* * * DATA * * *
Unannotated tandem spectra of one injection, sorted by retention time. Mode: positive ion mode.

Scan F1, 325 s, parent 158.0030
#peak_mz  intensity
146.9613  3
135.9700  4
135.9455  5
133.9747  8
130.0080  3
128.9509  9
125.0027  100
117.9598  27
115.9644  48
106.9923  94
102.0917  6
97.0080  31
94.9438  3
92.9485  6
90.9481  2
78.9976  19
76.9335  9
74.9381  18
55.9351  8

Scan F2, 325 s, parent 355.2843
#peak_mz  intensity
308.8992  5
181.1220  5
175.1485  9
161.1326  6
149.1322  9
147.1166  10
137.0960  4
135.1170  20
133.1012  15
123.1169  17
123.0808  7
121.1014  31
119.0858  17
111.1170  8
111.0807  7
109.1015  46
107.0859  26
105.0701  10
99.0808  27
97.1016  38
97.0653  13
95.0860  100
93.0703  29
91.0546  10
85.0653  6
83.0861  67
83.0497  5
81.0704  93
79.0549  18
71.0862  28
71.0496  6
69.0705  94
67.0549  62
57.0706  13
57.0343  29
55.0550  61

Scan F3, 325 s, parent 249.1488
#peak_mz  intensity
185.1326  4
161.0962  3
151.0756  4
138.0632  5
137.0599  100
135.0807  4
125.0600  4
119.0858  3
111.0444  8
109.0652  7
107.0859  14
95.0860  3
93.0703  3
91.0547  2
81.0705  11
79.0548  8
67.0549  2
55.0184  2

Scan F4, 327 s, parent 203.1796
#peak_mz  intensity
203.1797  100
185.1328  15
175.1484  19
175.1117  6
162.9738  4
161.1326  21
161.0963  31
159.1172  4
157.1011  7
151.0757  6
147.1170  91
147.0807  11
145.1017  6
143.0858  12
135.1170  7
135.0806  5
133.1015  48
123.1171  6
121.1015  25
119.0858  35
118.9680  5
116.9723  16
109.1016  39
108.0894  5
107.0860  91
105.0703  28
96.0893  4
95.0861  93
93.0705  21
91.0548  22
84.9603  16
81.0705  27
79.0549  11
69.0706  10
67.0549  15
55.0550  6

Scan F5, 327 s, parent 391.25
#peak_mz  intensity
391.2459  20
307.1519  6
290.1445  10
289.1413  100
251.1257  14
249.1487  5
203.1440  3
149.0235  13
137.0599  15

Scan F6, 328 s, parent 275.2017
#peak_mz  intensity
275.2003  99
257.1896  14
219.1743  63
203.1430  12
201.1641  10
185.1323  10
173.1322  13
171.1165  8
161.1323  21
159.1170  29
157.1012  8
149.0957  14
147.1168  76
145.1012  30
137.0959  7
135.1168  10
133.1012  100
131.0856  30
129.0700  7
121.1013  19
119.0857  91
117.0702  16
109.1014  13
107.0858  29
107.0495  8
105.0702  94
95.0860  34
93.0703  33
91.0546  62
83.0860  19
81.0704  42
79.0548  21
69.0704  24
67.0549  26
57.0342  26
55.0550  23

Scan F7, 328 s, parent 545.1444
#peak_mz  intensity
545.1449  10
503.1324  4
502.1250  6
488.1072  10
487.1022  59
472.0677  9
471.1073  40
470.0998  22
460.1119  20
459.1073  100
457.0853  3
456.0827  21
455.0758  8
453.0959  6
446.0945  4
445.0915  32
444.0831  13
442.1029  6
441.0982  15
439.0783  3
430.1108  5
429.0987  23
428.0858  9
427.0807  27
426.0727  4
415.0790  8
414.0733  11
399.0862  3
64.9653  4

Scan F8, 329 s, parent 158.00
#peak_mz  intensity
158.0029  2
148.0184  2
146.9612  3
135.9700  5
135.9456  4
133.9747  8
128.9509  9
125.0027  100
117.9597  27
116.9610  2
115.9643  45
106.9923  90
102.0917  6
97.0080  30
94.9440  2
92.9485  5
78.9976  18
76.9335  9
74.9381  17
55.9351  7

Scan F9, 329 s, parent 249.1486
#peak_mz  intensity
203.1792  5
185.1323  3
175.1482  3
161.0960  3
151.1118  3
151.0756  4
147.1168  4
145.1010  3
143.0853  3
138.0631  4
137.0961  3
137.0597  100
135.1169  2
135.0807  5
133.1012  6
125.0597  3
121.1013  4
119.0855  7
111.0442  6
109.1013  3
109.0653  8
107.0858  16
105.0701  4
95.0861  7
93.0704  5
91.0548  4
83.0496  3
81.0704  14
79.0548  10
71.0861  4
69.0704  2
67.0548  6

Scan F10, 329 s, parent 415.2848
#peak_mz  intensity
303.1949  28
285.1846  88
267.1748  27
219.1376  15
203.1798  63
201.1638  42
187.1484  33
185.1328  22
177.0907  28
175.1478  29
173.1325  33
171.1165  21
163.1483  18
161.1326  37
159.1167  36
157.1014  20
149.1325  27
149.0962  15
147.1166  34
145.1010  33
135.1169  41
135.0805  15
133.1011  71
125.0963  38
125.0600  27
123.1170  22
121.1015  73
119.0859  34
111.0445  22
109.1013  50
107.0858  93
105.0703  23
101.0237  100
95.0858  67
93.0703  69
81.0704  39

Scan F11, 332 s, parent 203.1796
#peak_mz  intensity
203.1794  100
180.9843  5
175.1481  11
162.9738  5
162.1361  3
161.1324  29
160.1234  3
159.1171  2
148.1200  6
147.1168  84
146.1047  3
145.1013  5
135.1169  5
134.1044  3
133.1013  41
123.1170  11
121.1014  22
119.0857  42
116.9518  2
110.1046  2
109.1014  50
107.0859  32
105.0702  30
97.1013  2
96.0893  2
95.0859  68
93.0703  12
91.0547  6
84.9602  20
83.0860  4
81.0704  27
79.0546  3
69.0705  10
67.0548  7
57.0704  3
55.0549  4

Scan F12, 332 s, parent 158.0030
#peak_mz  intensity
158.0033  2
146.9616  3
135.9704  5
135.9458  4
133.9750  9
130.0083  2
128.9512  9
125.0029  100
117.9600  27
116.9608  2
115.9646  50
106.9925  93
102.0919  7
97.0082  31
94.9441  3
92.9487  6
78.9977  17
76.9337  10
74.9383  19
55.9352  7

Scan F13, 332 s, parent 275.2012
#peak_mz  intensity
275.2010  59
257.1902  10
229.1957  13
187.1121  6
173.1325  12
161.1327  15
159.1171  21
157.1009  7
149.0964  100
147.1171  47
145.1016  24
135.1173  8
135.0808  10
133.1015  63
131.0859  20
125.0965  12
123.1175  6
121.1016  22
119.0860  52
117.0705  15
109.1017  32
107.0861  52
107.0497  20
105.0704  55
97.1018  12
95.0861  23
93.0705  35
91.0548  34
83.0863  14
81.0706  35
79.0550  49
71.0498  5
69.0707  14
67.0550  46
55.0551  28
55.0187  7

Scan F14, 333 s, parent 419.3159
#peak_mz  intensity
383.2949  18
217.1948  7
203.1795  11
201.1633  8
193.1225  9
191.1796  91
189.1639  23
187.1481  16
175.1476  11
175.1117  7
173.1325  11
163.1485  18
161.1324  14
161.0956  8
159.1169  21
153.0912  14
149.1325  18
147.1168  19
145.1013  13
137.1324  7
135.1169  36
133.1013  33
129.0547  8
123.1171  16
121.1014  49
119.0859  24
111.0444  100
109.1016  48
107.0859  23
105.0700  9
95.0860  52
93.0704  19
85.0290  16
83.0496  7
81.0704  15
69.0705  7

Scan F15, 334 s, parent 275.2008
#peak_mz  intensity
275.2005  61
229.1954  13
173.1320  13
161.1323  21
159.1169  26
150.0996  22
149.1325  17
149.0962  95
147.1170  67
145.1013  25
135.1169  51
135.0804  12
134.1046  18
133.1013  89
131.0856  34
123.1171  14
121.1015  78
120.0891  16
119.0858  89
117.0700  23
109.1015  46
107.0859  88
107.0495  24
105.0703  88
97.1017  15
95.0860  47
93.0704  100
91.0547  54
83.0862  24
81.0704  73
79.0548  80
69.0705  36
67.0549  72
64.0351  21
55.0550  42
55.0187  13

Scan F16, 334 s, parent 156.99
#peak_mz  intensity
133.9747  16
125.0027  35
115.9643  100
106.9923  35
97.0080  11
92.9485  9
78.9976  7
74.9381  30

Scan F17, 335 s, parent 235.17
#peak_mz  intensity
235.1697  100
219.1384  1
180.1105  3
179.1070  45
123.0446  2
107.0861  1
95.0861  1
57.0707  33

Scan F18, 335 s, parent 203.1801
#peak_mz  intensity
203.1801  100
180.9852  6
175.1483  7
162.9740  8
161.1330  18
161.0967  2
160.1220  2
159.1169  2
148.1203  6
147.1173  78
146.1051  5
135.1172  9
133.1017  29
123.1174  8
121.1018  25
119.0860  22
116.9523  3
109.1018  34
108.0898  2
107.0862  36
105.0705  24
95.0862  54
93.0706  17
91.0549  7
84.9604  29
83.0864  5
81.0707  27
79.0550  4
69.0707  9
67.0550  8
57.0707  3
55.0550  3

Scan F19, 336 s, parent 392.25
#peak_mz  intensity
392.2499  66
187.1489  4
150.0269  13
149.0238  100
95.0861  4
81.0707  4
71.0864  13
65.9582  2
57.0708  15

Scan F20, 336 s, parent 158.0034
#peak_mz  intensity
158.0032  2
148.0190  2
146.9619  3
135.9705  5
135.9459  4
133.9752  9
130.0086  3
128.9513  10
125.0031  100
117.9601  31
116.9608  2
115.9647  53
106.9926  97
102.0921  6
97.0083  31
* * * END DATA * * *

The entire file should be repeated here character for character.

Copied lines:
Unannotated tandem spectra of one injection, sorted by retention time. Mode: positive ion mode.

Scan F1, 325 s, parent 158.0030
#peak_mz  intensity
146.9613  3
135.9700  4
135.9455  5
133.9747  8
130.0080  3
128.9509  9
125.0027  100
117.9598  27
115.9644  48
106.9923  94
102.0917  6
97.0080  31
94.9438  3
92.9485  6
90.9481  2
78.9976  19
76.9335  9
74.9381  18
55.9351  8

Scan F2, 325 s, parent 355.2843
#peak_mz  intensity
308.8992  5
181.1220  5
175.1485  9
161.1326  6
149.1322  9
147.1166  10
137.0960  4
135.1170  20
133.1012  15
123.1169  17
123.0808  7
121.1014  31
119.0858  17
111.1170  8
111.0807  7
109.1015  46
107.0859  26
105.0701  10
99.0808  27
97.1016  38
97.0653  13
95.0860  100
93.0703  29
91.0546  10
85.0653  6
83.0861  67
83.0497  5
81.0704  93
79.0549  18
71.0862  28
71.0496  6
69.0705  94
67.0549  62
57.0706  13
57.0343  29
55.0550  61

Scan F3, 325 s, parent 249.1488
#peak_mz  intensity
185.1326  4
161.0962  3
151.0756  4
138.0632  5
137.0599  100
135.0807  4
125.0600  4
119.0858  3
111.0444  8
109.0652  7
107.0859  14
95.0860  3
93.0703  3
91.0547  2
81.0705  11
79.0548  8
67.0549  2
55.0184  2

Scan F4, 327 s, parent 203.1796
#peak_mz  intensity
203.1797  100
185.1328  15
175.1484  19
175.1117  6
162.9738  4
161.1326  21
161.0963  31
159.1172  4
157.1011  7
151.0757  6
147.1170  91
147.0807  11
145.1017  6
143.0858  12
135.1170  7
135.0806  5
133.1015  48
123.1171  6
121.1015  25
119.0858  35
118.9680  5
116.9723  16
109.1016  39
108.0894  5
107.0860  91
105.0703  28
96.0893  4
95.0861  93
93.0705  21
91.0548  22
84.9603  16
81.0705  27
79.0549  11
69.0706  10
67.0549  15
55.0550  6

Scan F5, 327 s, parent 391.25
#peak_mz  intensity
391.2459  20
307.1519  6
290.1445  10
289.1413  100
251.1257  14
249.1487  5
203.1440  3
149.0235  13
137.0599  15

Scan F6, 328 s, parent 275.2017
#peak_mz  intensity
275.2003  99
257.1896  14
219.1743  63
203.1430  12
201.1641  10
185.1323  10
173.1322  13
171.1165  8
161.1323  21
159.1170  29
157.1012  8
149.0957  14
147.1168  76
145.1012  30
137.0959  7
135.1168  10
133.1012  100
131.0856  30
129.0700  7
121.1013  19
119.0857  91
117.0702  16
109.1014  13
107.0858  29
107.0495  8
105.0702  94
95.0860  34
93.0703  33
91.0546  62
83.0860  19
81.0704  42
79.0548  21
69.0704  24
67.0549  26
57.0342  26
55.0550  23

Scan F7, 328 s, parent 545.1444
#peak_mz  intensity
545.1449  10
503.1324  4
502.1250  6
488.1072  10
487.1022  59
472.0677  9
471.1073  40
470.0998  22
460.1119  20
459.1073  100
457.0853  3
456.0827  21
455.0758  8
453.0959  6
446.0945  4
445.0915  32
444.0831  13
442.1029  6
441.0982  15
439.0783  3
430.1108  5
429.0987  23
428.0858  9
427.0807  27
426.0727  4
415.0790  8
414.0733  11
399.0862  3
64.9653  4

Scan F8, 329 s, parent 158.00
#peak_mz  intensity
158.0029  2
148.0184  2
146.9612  3
135.9700  5
135.9456  4
133.9747  8
128.9509  9
125.0027  100
117.9597  27
116.9610  2
115.9643  45
106.9923  90
102.0917  6
97.0080  30
94.9440  2
92.9485  5
78.9976  18
76.9335  9
74.9381  17
55.9351  7

Scan F9, 329 s, parent 249.1486
#peak_mz  intensity
203.1792  5
185.1323  3
175.1482  3
161.0960  3
151.1118  3
151.0756  4
147.1168  4
145.1010  3
143.0853  3
138.0631  4
137.0961  3
137.0597  100
135.1169  2
135.0807  5
133.1012  6
125.0597  3
121.1013  4
119.0855  7
111.0442  6
109.1013  3
109.0653  8
107.0858  16
105.0701  4
95.0861  7
93.0704  5
91.0548  4
83.0496  3
81.0704  14
79.0548  10
71.0861  4
69.0704  2
67.0548  6

Scan F10, 329 s, parent 415.2848
#peak_mz  intensity
303.1949  28
285.1846  88
267.1748  27
219.1376  15
203.1798  63
201.1638  42
187.1484  33
185.1328  22
177.0907  28
175.1478  29
173.1325  33
171.1165  21
163.1483  18
161.1326  37
159.1167  36
157.1014  20
149.1325  27
149.0962  15
147.1166  34
145.1010  33
135.1169  41
135.0805  15
133.1011  71
125.0963  38
125.0600  27
123.1170  22
121.1015  73
119.0859  34
111.0445  22
109.1013  50
107.0858  93
105.0703  23
101.0237  100
95.0858  67
93.0703  69
81.0704  39

Scan F11, 332 s, parent 203.1796
#peak_mz  intensity
203.1794  100
180.9843  5
175.1481  11
162.9738  5
162.1361  3
161.1324  29
160.1234  3
159.1171  2
148.1200  6
147.1168  84
146.1047  3
145.1013  5
135.1169  5
134.1044  3
133.1013  41
123.1170  11
121.1014  22
119.0857  42
116.9518  2
110.1046  2
109.1014  50
107.0859  32
105.0702  30
97.1013  2
96.0893  2
95.0859  68
93.0703  12
91.0547  6
84.9602  20
83.0860  4
81.0704  27
79.0546  3
69.0705  10
67.0548  7
57.0704  3
55.0549  4

Scan F12, 332 s, parent 158.0030
#peak_mz  intensity
158.0033  2
146.9616  3
135.9704  5
135.9458  4
133.9750  9
130.0083  2
128.9512  9
125.0029  100
117.9600  27
116.9608  2
115.9646  50
106.9925  93
102.0919  7
97.0082  31
94.9441  3
92.9487  6
78.9977  17
76.9337  10
74.9383  19
55.9352  7

Scan F13, 332 s, parent 275.2012
#peak_mz  intensity
275.2010  59
257.1902  10
229.1957  13
187.1121  6
173.1325  12
161.1327  15
159.1171  21
157.1009  7
149.0964  100
147.1171  47
145.1016  24
135.1173  8
135.0808  10
133.1015  63
131.0859  20
125.0965  12
123.1175  6
121.1016  22
119.0860  52
117.0705  15
109.1017  32
107.0861  52
107.0497  20
105.0704  55
97.1018  12
95.0861  23
93.0705  35
91.0548  34
83.0863  14
81.0706  35
79.0550  49
71.0498  5
69.0707  14
67.0550  46
55.0551  28
55.0187  7

Scan F14, 333 s, parent 419.3159
#peak_mz  intensity
383.2949  18
217.1948  7
203.1795  11
201.1633  8
193.1225  9
191.1796  91
189.1639  23
187.1481  16
175.1476  11
175.1117  7
173.1325  11
163.1485  18
161.1324  14
161.0956  8
159.1169  21
153.0912  14
149.1325  18
147.1168  19
145.1013  13
137.1324  7
135.1169  36
133.1013  33
129.0547  8
123.1171  16
121.1014  49
119.0859  24
111.0444  100
109.1016  48
107.0859  23
105.0700  9
95.0860  52
93.0704  19
85.0290  16
83.0496  7
81.0704  15
69.0705  7

Scan F15, 334 s, parent 275.2008
#peak_mz  intensity
275.2005  61
229.1954  13
173.1320  13
161.1323  21
159.1169  26
150.0996  22
149.1325  17
149.0962  95
147.1170  67
145.1013  25
135.1169  51
135.0804  12
134.1046  18
133.1013  89
131.0856  34
123.1171  14
121.1015  78
120.0891  16
119.0858  89
117.0700  23
109.1015  46
107.0859  88
107.0495  24
105.0703  88
97.1017  15
95.0860  47
93.0704  100
91.0547  54
83.0862  24
81.0704  73
79.0548  80
69.0705  36
67.0549  72
64.0351  21
55.0550  42
55.0187  13

Scan F16, 334 s, parent 156.99
#peak_mz  intensity
133.9747  16
125.0027  35
115.9643  100
106.9923  35
97.0080  11
92.9485  9
78.9976  7
74.9381  30

Scan F17, 335 s, parent 235.17
#peak_mz  intensity
235.1697  100
219.1384  1
180.1105  3
179.1070  45
123.0446  2
107.0861  1
95.0861  1
57.0707  33

Scan F18, 335 s, parent 203.1801
#peak_mz  intensity
203.1801  100
180.9852  6
175.1483  7
162.9740  8
161.1330  18
161.0967  2
160.1220  2
159.1169  2
148.1203  6
147.1173  78
146.1051  5
135.1172  9
133.1017  29
123.1174  8
121.1018  25
119.0860  22
116.9523  3
109.1018  34
108.0898  2
107.0862  36
105.0705  24
95.0862  54
93.0706  17
91.0549  7
84.9604  29
83.0864  5
81.0707  27
79.0550  4
69.0707  9
67.0550  8
57.0707  3
55.0550  3

Scan F19, 336 s, parent 392.25
#peak_mz  intensity
392.2499  66
187.1489  4
150.0269  13
149.0238  100
95.0861  4
81.0707  4
71.0864  13
65.9582  2
57.0708  15

Scan F20, 336 s, parent 158.0034
#peak_mz  intensity
158.0032  2
148.0190  2
146.9619  3
135.9705  5
135.9459  4
133.9752  9
130.0086  3
128.9513  10
125.0031  100
117.9601  31
116.9608  2
115.9647  53
106.9926  97
102.0921  6
97.0083  31